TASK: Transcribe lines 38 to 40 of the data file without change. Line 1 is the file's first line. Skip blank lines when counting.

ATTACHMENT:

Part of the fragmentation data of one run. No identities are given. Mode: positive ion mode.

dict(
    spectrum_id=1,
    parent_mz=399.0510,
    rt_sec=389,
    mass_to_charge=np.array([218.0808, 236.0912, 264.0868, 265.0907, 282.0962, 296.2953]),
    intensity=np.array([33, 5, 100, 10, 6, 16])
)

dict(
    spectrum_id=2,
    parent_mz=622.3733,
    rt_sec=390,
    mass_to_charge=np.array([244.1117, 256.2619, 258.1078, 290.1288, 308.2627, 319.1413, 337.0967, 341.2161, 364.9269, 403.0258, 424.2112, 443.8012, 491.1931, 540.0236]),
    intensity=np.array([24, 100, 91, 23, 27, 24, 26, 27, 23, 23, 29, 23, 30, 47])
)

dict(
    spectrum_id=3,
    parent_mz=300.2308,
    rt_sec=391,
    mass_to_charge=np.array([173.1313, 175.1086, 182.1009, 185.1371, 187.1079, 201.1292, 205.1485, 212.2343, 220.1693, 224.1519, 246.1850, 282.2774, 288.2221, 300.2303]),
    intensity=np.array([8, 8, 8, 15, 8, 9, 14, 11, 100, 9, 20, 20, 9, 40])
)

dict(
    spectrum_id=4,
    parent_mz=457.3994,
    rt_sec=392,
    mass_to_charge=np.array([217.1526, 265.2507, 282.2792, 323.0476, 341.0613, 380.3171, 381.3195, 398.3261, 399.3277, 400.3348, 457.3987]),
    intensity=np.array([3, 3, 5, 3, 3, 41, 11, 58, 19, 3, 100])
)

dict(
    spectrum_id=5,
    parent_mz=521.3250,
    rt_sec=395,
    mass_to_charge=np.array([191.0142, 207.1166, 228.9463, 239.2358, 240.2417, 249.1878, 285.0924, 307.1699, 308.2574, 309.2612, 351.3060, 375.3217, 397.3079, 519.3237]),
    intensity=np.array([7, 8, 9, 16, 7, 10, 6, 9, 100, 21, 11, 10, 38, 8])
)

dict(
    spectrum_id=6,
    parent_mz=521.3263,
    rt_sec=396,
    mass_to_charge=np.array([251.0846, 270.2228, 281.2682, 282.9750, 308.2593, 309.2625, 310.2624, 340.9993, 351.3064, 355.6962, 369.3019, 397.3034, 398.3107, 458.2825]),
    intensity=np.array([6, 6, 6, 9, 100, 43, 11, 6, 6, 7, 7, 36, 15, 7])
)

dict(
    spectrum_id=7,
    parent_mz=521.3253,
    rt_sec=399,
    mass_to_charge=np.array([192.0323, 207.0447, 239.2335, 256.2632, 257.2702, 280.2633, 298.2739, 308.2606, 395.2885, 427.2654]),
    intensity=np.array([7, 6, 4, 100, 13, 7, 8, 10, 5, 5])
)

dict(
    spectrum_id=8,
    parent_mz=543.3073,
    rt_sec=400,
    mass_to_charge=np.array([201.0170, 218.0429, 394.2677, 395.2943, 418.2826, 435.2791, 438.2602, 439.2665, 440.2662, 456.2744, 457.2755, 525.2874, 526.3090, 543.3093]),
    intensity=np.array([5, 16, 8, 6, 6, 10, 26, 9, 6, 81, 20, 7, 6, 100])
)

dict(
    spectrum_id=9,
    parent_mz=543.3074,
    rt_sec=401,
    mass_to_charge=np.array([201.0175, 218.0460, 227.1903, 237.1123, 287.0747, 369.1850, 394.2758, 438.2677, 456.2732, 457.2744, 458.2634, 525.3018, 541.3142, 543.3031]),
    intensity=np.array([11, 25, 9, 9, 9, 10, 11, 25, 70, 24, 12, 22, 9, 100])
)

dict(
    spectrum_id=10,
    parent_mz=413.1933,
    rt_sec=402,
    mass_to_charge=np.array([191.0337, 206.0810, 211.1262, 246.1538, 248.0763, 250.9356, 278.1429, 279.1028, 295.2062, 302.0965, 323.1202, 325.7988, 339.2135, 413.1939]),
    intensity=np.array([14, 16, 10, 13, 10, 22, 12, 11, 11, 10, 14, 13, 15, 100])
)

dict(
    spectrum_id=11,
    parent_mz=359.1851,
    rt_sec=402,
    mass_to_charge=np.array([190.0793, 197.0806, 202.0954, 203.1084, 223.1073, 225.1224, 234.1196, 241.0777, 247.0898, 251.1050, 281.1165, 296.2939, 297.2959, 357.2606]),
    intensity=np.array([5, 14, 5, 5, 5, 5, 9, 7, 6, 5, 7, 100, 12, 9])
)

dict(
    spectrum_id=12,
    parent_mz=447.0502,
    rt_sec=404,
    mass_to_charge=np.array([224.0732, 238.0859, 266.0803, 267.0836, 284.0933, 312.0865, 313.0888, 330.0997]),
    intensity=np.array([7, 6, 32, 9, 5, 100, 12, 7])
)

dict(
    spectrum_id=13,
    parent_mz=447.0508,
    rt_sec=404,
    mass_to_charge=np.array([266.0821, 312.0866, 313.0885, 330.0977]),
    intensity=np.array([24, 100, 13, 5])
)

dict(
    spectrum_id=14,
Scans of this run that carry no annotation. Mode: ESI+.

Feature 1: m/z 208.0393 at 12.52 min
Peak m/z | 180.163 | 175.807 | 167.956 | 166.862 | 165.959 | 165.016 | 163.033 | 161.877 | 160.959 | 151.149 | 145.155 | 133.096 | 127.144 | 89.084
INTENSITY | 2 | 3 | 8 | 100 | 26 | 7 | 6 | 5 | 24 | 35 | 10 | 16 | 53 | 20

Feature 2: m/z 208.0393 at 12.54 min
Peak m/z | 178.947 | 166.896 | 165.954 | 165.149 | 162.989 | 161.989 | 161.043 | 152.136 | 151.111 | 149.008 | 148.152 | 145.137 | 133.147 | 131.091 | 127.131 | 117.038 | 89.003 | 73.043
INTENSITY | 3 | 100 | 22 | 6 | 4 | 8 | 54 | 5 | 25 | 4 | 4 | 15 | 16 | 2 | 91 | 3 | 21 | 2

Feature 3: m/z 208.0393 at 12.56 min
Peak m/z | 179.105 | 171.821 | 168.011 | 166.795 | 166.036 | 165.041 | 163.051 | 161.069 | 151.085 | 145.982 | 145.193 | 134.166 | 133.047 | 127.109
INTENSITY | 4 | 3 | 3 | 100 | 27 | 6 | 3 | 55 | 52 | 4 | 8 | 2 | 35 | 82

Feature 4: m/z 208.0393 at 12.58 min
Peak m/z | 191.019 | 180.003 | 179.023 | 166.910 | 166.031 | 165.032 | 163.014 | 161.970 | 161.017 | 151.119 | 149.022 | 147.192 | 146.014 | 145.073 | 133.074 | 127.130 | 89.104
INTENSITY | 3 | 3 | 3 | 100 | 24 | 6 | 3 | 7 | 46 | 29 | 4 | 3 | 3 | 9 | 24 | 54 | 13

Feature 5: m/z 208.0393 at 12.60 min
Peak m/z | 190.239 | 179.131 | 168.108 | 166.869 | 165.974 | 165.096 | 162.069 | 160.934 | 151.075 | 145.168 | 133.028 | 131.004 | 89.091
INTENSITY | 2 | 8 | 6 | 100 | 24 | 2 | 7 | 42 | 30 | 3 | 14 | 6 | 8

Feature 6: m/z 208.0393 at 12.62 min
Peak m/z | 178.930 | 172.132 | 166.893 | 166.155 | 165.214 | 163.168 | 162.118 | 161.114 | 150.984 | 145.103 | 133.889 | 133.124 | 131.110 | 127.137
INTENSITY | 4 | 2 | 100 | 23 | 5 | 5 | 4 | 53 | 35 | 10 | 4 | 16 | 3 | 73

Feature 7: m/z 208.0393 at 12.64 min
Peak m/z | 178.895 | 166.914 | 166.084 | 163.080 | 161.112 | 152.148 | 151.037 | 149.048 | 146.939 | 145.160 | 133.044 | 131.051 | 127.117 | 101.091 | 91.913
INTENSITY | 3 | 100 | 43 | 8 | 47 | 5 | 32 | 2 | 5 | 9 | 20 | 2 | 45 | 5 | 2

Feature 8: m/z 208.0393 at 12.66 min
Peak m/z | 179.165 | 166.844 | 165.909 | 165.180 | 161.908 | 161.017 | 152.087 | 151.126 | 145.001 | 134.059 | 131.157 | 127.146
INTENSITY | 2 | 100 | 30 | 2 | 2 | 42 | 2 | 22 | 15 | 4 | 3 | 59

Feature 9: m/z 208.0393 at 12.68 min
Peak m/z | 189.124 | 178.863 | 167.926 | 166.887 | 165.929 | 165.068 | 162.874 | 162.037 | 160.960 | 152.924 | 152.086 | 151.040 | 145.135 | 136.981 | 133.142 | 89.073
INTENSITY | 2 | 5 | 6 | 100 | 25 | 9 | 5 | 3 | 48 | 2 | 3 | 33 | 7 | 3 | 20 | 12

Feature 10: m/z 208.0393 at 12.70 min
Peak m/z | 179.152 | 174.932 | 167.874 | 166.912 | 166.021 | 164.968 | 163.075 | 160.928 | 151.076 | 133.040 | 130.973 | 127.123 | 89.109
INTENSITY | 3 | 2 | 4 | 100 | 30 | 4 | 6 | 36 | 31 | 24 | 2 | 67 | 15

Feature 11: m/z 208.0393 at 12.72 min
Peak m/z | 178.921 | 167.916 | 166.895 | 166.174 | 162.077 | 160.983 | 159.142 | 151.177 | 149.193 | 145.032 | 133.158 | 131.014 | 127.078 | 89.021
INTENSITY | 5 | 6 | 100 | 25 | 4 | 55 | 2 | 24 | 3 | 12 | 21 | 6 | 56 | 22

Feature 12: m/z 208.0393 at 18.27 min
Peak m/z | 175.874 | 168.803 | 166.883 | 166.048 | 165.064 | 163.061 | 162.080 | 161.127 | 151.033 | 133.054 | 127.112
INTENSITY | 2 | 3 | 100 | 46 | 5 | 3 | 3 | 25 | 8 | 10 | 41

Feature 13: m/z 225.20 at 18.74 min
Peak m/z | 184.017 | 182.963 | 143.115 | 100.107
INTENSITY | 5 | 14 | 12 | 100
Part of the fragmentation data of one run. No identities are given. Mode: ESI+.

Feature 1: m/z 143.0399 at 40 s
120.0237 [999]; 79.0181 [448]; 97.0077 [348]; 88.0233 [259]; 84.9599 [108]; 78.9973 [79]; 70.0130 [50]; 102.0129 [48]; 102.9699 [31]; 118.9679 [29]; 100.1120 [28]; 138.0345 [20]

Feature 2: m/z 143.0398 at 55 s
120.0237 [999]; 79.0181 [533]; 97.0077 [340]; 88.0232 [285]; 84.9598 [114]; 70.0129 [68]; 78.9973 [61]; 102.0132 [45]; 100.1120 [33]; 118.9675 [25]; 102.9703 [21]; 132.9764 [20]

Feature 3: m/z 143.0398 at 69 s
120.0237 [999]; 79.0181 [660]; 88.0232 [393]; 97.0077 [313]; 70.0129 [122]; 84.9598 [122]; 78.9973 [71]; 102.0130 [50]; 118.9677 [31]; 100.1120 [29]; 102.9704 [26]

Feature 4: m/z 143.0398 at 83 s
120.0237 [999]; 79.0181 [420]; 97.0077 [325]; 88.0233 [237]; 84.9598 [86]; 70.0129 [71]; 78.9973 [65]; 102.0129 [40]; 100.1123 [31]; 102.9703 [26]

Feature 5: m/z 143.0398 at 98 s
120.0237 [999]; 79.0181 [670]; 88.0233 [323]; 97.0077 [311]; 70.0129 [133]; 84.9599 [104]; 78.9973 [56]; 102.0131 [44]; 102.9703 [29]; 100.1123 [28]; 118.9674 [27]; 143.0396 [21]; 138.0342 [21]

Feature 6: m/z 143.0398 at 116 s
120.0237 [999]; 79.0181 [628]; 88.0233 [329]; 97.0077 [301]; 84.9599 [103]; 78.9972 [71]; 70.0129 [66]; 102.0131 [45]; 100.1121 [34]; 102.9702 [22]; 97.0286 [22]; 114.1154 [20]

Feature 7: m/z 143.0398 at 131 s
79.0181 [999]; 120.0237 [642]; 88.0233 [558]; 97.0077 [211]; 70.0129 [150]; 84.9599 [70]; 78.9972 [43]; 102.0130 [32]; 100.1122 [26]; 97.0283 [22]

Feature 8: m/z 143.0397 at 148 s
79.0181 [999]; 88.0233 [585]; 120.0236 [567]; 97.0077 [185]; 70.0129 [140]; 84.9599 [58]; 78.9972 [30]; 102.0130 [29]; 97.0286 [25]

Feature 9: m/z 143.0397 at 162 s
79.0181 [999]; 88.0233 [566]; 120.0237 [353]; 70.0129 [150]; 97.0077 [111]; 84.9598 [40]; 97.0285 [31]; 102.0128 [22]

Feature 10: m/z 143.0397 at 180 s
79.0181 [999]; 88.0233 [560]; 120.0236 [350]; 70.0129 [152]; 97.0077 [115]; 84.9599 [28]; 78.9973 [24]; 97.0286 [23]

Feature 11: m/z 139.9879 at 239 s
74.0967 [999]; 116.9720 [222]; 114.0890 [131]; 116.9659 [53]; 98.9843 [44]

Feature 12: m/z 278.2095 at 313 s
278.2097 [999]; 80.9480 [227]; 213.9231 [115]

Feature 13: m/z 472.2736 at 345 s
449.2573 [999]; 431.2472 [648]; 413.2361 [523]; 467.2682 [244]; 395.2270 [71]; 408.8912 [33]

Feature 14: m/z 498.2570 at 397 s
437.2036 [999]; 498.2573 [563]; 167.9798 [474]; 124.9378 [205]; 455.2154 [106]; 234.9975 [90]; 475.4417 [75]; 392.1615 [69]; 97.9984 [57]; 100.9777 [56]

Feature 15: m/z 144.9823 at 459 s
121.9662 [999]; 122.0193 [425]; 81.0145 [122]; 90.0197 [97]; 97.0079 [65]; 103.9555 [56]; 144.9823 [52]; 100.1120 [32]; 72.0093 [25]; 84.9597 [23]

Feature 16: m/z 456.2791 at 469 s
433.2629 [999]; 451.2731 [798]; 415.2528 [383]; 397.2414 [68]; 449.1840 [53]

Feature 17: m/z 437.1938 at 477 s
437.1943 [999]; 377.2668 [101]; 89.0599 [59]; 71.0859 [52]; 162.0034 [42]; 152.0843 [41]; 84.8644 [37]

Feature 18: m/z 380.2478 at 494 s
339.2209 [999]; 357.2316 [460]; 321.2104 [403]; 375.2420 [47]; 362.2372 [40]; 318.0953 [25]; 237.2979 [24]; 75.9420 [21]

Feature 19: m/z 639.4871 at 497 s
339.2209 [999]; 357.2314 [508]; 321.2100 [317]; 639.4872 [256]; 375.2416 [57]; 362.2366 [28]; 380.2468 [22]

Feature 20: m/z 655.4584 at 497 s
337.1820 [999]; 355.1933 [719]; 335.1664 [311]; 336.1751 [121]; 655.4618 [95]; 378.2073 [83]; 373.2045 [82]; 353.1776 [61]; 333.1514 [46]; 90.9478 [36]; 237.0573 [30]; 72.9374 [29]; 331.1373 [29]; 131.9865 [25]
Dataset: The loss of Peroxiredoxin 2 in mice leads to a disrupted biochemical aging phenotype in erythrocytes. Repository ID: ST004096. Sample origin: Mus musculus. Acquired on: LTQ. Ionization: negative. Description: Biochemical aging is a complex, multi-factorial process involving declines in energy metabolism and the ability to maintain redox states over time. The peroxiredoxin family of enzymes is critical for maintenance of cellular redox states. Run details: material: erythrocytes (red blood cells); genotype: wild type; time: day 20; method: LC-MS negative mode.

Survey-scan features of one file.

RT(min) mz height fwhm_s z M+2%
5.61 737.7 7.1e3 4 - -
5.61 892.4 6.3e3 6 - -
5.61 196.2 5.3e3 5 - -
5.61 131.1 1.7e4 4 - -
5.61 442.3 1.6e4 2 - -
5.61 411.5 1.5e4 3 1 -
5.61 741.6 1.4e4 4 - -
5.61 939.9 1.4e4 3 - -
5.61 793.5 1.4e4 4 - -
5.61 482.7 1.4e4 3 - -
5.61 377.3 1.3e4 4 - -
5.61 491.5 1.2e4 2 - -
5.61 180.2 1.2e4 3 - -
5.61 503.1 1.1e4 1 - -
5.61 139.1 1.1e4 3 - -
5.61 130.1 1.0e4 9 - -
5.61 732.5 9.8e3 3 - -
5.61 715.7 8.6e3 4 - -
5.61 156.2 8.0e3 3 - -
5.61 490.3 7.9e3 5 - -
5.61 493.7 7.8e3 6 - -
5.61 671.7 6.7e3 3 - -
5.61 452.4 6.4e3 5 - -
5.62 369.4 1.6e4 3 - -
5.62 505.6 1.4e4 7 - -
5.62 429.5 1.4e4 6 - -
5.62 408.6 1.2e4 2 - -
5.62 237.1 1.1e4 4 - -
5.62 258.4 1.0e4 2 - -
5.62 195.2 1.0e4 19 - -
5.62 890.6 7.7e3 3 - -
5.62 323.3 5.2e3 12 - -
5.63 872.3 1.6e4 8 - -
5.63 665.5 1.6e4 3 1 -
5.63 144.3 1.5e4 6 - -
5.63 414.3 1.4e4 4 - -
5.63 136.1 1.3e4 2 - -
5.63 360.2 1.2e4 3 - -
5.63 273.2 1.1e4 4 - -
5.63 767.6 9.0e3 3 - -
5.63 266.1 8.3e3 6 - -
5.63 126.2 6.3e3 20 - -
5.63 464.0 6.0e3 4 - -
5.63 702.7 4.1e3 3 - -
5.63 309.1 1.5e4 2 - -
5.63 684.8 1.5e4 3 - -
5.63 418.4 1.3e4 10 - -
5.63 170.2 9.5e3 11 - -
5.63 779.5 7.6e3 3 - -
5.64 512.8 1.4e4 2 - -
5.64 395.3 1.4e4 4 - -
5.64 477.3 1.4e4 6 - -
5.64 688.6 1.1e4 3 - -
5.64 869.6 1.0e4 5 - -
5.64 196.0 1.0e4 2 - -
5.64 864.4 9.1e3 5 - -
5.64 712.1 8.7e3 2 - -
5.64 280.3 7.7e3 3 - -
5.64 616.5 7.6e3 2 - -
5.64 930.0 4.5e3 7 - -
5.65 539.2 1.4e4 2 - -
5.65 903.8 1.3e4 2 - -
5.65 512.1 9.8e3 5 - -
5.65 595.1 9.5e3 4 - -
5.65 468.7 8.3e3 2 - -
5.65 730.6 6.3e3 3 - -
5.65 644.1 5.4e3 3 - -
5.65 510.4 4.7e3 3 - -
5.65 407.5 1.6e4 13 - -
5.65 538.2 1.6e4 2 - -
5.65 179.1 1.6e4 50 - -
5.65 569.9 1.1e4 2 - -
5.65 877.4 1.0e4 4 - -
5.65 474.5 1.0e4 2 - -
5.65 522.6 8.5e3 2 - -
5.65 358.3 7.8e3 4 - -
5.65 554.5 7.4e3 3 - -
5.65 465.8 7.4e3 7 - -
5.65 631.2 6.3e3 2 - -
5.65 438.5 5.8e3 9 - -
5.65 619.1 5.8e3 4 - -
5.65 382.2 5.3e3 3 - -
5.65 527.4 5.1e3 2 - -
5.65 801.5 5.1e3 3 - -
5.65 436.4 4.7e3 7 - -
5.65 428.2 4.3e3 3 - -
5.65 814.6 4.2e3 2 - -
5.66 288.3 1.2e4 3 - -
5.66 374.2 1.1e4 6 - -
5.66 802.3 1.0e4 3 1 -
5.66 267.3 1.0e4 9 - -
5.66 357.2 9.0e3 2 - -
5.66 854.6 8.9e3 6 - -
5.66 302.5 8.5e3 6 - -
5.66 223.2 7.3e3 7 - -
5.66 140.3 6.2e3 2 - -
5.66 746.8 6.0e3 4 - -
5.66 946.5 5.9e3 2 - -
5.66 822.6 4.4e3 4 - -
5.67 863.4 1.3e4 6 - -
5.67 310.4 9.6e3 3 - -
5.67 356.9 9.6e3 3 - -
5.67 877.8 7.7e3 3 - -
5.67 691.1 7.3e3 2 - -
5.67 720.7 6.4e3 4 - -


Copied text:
    spectrum_id=6,
    parent_mz=521.3263,
    rt_sec=396,